Jackson’s FBI files lack any significant disclosures

By | December 27, 2009 at 9:39 PM

Despite monitoring him for more than a decade, the FBI did not uncover any major revelations about Michael Jackson’s private life nor did it find any solid evidence against him in connection with two different molestation allegations, according to newly released files.

The documents made public on Tuesday date from 1992 to 2005, and though the FBI said they number about 600 pages, only 333 were released due to privacy rules and a desire to protect investigative techniques.

Though they do not contain many bombshells, they do reveal that the 1993 sentencing of Frank Paul Jones — a man allegedly obsessed with Michael’s sister, Janet Jackson — was tied to death threats he made against Michael, then-president George H.W. Bush and late mob boss John Gotti, whose son he claimed to be. In a letter obtained by the FBI, dated July 6, 1992, Jones wrote, “I decided that because nobody is taking me serious, and I can’t handle my state of mind, that I am going to Washington, D.C. to threaten to kill the President of the United States, George Bush,” adding, “Michael (Jackson) I will personally attempt to kill, if he doesn’t pay me my money.”

Among the documents is one written by the Los Angeles City Attorney’s office, which claimed that on June 22, 1992, the letter’s author “arrives in Calif.” and “threatens to kill.” The FBI interviewed an unidentified “victim,” whose name is redacted but was presumably Michael Jackson, who told authorities that he was aware of the threats and took them seriously. Jones was arrested June 22 and held on $15,000 bail for investigation of trespassing in the driveway of the Jackson family compound in Encino, California, and sentenced in 1993 to two years in prison for “mailing a threatening communication.”

The federal government’s investigative agency continued its probe into Jackson in 1993, after the Los Angeles Police Department asked the FBI if it was interested in working on a possible case against Jackson for transporting a minor across state lines for illegal purposes. The request came after an LAPD investigator traveled to Manila, Philippines, to speak to two former Jackson employees who claimed they saw the singer fondle young boys. The FBI did not join the investigation because the U.S. Attorney’s Office declined to get involved, though an FBI agent accompanied California officials to the first interview.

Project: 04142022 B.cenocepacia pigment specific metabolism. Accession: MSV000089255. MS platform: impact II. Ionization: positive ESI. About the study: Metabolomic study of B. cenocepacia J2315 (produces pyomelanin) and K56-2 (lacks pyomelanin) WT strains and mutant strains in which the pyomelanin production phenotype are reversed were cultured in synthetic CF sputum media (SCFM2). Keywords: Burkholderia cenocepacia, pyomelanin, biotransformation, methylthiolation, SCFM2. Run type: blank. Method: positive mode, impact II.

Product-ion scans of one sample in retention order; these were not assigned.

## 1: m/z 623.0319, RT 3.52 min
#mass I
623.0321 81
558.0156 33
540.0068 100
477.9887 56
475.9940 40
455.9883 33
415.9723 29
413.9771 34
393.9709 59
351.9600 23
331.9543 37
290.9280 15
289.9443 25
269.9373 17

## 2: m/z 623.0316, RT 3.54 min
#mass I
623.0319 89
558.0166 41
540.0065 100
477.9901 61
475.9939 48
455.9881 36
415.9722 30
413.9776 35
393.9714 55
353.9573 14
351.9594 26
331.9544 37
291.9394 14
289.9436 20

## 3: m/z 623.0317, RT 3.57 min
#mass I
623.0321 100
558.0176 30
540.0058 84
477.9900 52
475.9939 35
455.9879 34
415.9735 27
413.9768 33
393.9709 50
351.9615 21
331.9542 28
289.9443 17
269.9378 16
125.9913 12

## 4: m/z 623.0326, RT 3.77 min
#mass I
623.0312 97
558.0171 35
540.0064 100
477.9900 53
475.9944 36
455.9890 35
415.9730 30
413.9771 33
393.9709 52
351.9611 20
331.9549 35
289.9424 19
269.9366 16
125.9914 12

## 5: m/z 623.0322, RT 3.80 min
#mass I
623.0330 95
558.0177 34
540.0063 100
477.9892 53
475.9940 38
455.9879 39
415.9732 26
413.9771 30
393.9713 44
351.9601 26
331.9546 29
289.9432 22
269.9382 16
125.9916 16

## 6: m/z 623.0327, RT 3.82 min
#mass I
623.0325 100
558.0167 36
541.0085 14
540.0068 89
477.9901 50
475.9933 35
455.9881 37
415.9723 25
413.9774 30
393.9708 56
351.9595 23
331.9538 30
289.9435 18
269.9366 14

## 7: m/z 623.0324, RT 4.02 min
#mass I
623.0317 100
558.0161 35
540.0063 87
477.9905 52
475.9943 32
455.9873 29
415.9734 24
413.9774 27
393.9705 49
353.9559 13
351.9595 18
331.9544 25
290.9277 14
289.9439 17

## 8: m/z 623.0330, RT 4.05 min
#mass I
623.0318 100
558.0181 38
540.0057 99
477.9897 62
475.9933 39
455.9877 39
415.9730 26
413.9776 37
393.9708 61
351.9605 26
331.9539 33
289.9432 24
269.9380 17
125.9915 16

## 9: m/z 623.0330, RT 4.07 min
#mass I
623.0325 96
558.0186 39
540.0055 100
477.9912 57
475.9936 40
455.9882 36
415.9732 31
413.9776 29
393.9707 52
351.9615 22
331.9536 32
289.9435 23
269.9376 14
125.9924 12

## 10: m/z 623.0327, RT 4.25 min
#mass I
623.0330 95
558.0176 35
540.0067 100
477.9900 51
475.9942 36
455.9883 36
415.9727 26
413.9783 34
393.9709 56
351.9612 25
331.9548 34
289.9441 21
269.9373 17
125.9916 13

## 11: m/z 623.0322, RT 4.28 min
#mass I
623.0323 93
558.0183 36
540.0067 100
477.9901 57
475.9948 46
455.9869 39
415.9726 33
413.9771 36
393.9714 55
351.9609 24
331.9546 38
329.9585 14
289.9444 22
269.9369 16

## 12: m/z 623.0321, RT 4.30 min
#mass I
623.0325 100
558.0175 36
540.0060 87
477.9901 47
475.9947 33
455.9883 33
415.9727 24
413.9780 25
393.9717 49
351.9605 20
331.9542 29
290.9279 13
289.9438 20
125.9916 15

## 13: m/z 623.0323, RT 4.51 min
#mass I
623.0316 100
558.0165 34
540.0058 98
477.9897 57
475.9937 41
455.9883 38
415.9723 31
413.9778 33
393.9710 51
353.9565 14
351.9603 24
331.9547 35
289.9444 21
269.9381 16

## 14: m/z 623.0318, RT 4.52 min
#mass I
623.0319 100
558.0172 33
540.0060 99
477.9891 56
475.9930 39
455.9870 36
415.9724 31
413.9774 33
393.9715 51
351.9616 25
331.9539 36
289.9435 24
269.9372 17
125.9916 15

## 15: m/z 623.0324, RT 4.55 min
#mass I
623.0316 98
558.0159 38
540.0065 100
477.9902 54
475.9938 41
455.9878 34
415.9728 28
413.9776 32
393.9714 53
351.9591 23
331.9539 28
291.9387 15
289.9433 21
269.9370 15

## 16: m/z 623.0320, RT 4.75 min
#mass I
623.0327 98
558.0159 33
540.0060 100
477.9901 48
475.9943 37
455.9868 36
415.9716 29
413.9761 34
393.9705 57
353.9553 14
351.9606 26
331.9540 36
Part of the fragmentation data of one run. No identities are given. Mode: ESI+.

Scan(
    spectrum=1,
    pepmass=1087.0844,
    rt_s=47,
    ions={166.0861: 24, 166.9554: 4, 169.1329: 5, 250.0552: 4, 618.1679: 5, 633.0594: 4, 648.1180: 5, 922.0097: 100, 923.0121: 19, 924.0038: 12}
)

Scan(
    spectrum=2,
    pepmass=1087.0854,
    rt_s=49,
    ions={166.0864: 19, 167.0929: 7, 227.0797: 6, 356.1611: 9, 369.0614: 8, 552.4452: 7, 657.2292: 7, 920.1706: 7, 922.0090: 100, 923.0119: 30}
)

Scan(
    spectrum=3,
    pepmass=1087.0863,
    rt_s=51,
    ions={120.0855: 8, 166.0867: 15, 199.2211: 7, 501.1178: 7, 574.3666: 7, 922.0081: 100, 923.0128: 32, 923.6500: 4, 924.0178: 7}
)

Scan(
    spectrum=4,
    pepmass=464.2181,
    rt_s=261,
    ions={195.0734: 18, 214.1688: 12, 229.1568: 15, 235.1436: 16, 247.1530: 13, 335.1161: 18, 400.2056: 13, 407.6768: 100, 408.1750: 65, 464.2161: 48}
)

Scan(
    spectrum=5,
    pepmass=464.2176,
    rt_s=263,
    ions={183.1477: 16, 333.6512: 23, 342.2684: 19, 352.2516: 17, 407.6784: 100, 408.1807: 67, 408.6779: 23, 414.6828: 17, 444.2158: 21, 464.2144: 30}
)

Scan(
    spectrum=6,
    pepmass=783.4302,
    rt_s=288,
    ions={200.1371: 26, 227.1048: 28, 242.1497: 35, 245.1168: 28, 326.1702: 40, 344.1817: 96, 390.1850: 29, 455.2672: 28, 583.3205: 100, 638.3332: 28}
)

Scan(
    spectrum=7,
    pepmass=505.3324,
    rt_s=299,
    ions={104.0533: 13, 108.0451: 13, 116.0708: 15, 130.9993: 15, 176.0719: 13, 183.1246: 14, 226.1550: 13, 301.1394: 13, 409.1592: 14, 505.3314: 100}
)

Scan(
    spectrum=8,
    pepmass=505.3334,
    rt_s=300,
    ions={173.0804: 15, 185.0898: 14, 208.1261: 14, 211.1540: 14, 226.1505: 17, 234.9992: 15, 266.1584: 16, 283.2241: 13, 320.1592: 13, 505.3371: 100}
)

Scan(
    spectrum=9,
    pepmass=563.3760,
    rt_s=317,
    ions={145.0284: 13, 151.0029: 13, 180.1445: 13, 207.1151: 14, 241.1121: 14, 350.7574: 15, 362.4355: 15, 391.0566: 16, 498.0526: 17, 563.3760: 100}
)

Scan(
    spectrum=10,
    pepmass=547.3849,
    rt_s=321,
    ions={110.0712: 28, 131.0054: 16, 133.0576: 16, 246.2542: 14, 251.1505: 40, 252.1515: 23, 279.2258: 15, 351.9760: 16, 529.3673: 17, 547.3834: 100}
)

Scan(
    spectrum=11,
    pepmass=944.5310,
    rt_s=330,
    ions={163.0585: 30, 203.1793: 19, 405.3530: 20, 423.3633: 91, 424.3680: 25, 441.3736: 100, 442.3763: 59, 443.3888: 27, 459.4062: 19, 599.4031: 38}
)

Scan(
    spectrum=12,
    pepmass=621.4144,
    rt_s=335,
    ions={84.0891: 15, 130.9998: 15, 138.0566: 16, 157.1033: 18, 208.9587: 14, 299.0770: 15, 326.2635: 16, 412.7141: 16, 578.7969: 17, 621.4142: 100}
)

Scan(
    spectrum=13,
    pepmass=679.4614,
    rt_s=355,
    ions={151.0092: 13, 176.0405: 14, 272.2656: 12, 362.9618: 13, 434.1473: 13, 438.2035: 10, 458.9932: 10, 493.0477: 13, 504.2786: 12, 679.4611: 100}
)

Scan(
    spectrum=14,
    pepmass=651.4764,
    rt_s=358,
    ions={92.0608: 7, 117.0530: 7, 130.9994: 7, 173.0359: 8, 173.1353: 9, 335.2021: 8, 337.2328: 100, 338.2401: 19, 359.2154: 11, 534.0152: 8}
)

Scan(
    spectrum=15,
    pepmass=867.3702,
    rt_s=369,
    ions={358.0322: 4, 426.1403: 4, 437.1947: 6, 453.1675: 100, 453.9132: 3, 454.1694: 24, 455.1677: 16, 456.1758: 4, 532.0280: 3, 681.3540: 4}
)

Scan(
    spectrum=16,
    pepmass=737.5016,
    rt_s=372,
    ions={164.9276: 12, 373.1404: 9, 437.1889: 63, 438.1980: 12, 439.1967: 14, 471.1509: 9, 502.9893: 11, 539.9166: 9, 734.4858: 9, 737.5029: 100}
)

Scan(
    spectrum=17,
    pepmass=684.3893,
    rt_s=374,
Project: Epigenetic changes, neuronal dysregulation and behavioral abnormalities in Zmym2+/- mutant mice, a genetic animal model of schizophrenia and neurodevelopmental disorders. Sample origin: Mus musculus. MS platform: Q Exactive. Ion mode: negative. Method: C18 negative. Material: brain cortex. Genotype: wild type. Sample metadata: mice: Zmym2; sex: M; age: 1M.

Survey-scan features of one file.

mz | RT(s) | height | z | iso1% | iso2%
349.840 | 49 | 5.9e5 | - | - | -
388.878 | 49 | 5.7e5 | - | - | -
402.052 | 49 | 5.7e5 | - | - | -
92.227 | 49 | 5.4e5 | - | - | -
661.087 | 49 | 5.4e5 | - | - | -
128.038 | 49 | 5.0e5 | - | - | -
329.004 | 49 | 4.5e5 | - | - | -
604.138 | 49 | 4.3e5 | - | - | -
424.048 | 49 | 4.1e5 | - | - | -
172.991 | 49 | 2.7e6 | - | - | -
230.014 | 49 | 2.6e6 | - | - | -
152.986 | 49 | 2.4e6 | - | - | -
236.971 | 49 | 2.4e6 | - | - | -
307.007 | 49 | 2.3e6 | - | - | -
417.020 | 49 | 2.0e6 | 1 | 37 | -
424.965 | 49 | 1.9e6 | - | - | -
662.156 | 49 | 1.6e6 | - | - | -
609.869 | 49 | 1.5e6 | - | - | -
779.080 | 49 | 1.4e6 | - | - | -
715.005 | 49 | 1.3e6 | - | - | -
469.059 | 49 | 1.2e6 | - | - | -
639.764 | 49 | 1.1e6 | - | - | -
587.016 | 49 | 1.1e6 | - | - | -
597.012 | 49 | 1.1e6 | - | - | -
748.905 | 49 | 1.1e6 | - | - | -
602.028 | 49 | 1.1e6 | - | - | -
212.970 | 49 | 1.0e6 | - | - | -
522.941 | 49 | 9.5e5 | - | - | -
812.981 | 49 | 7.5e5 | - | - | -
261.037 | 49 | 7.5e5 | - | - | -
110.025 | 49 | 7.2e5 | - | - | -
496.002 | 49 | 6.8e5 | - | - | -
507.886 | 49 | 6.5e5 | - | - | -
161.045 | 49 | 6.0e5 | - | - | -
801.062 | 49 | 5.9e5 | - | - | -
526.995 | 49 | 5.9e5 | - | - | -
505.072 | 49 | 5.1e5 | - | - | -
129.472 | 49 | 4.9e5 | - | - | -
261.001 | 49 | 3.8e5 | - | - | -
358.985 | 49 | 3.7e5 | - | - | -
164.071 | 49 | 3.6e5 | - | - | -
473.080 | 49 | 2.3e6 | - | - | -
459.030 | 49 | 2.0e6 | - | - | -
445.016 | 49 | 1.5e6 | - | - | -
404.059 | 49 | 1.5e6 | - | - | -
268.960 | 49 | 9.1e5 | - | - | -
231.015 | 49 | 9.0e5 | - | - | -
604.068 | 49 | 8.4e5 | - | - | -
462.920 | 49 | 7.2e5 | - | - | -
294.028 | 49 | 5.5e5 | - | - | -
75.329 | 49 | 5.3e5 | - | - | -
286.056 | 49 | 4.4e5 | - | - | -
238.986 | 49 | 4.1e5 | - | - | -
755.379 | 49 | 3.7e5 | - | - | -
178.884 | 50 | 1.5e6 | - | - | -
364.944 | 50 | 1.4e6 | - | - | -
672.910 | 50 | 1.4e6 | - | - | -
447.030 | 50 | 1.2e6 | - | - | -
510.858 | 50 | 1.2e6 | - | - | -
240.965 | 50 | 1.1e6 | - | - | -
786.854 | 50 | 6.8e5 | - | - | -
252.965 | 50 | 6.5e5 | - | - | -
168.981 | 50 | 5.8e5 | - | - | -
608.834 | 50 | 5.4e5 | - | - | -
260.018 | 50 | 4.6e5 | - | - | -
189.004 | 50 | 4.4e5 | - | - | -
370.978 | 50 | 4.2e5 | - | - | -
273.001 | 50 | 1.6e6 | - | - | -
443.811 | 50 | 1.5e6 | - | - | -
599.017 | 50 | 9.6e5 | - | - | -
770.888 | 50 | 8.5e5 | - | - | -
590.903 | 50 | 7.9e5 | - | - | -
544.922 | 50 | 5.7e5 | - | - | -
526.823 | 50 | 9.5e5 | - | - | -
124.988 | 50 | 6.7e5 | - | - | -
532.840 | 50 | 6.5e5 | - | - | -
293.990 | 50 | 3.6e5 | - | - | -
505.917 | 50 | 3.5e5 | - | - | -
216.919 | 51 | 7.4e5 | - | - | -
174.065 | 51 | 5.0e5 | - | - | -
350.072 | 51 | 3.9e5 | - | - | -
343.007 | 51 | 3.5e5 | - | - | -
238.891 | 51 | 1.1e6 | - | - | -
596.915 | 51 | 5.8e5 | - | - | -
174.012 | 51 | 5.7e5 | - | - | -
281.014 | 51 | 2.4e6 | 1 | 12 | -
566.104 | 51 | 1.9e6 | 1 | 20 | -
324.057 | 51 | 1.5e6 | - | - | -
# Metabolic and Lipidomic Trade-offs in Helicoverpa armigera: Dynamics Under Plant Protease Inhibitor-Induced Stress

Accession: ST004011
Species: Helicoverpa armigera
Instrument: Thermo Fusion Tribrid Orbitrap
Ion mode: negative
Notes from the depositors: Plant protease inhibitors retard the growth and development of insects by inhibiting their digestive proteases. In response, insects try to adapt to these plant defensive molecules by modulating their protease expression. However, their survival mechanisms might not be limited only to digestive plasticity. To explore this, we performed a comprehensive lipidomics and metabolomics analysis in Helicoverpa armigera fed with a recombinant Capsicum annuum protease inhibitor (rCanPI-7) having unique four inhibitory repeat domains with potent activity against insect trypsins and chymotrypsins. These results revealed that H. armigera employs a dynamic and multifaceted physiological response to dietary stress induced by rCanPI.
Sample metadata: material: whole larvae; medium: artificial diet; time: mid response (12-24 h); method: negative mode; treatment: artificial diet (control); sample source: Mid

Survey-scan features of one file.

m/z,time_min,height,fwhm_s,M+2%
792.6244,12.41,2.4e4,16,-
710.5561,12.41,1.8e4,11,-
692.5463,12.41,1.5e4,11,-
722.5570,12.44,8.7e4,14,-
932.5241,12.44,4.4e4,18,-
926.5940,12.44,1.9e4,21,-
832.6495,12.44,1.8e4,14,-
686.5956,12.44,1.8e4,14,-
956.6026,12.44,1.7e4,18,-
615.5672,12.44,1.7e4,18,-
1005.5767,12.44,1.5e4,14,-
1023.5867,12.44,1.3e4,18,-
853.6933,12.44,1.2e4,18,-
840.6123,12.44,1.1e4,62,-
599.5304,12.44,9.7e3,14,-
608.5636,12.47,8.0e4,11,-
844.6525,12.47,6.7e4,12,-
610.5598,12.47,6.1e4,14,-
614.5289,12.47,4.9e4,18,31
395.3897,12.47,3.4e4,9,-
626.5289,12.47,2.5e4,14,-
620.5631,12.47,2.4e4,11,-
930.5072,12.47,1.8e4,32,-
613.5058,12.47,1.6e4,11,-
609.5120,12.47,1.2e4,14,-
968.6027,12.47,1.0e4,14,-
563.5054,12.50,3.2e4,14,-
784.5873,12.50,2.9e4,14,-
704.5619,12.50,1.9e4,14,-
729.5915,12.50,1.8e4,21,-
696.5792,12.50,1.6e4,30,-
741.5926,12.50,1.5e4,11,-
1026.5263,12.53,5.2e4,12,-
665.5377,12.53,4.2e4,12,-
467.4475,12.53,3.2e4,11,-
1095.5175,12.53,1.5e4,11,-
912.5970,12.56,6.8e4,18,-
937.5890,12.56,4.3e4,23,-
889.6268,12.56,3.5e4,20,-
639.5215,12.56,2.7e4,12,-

The Santa Maria Police Department asked the FBI to get involved again after Jackson was arrested for child molestation in 2004, believing that the ensuing court case would be a “soft target” for terrorists because of the worldwide attention the trial would attract. The FBI ultimately concluded that there were not imminent threats, though it noted the presence in court of the Nation of Islam’s Fruits of Islam security force and an unnamed member of the New Black Panther Party. Jackson, who used Nation of Islam bodyguards during the trial, was acquitted in the case.

The FBI reviewed case notes from local authorities in the molestation case and examined 16 computers taken from Jackson’s home, but investigators did not appear to find anything of note, prompting one of Jackson’s lead defense attorney’s, Thomas Mesereau, to say that the FBI documents provide further proof that Jackson did nothing wrong.

“He was not a criminal and he was not a pedophile,” Mesereau said. “The fact that so many agencies investigated him and couldn’t find anything proves he was completely innocent.”

In September 1993, an FBI agent in London also reportedly told colleagues in Los Angeles about British press reports concerning a man claiming that Jackson had made a sexually suggestive phone call to him in 1979 when he was 13 and the singer was 20; no further action was taken in that case. And in October 1995, the U.S. Customs Service reportedly asked the FBI to look at a videotape labeled “Michael Jackson’s Neverland Favorites An All Boy Anthology” as part of a child pornography investigation, though the tape was of such poor quality that investigators could not tell what was on it.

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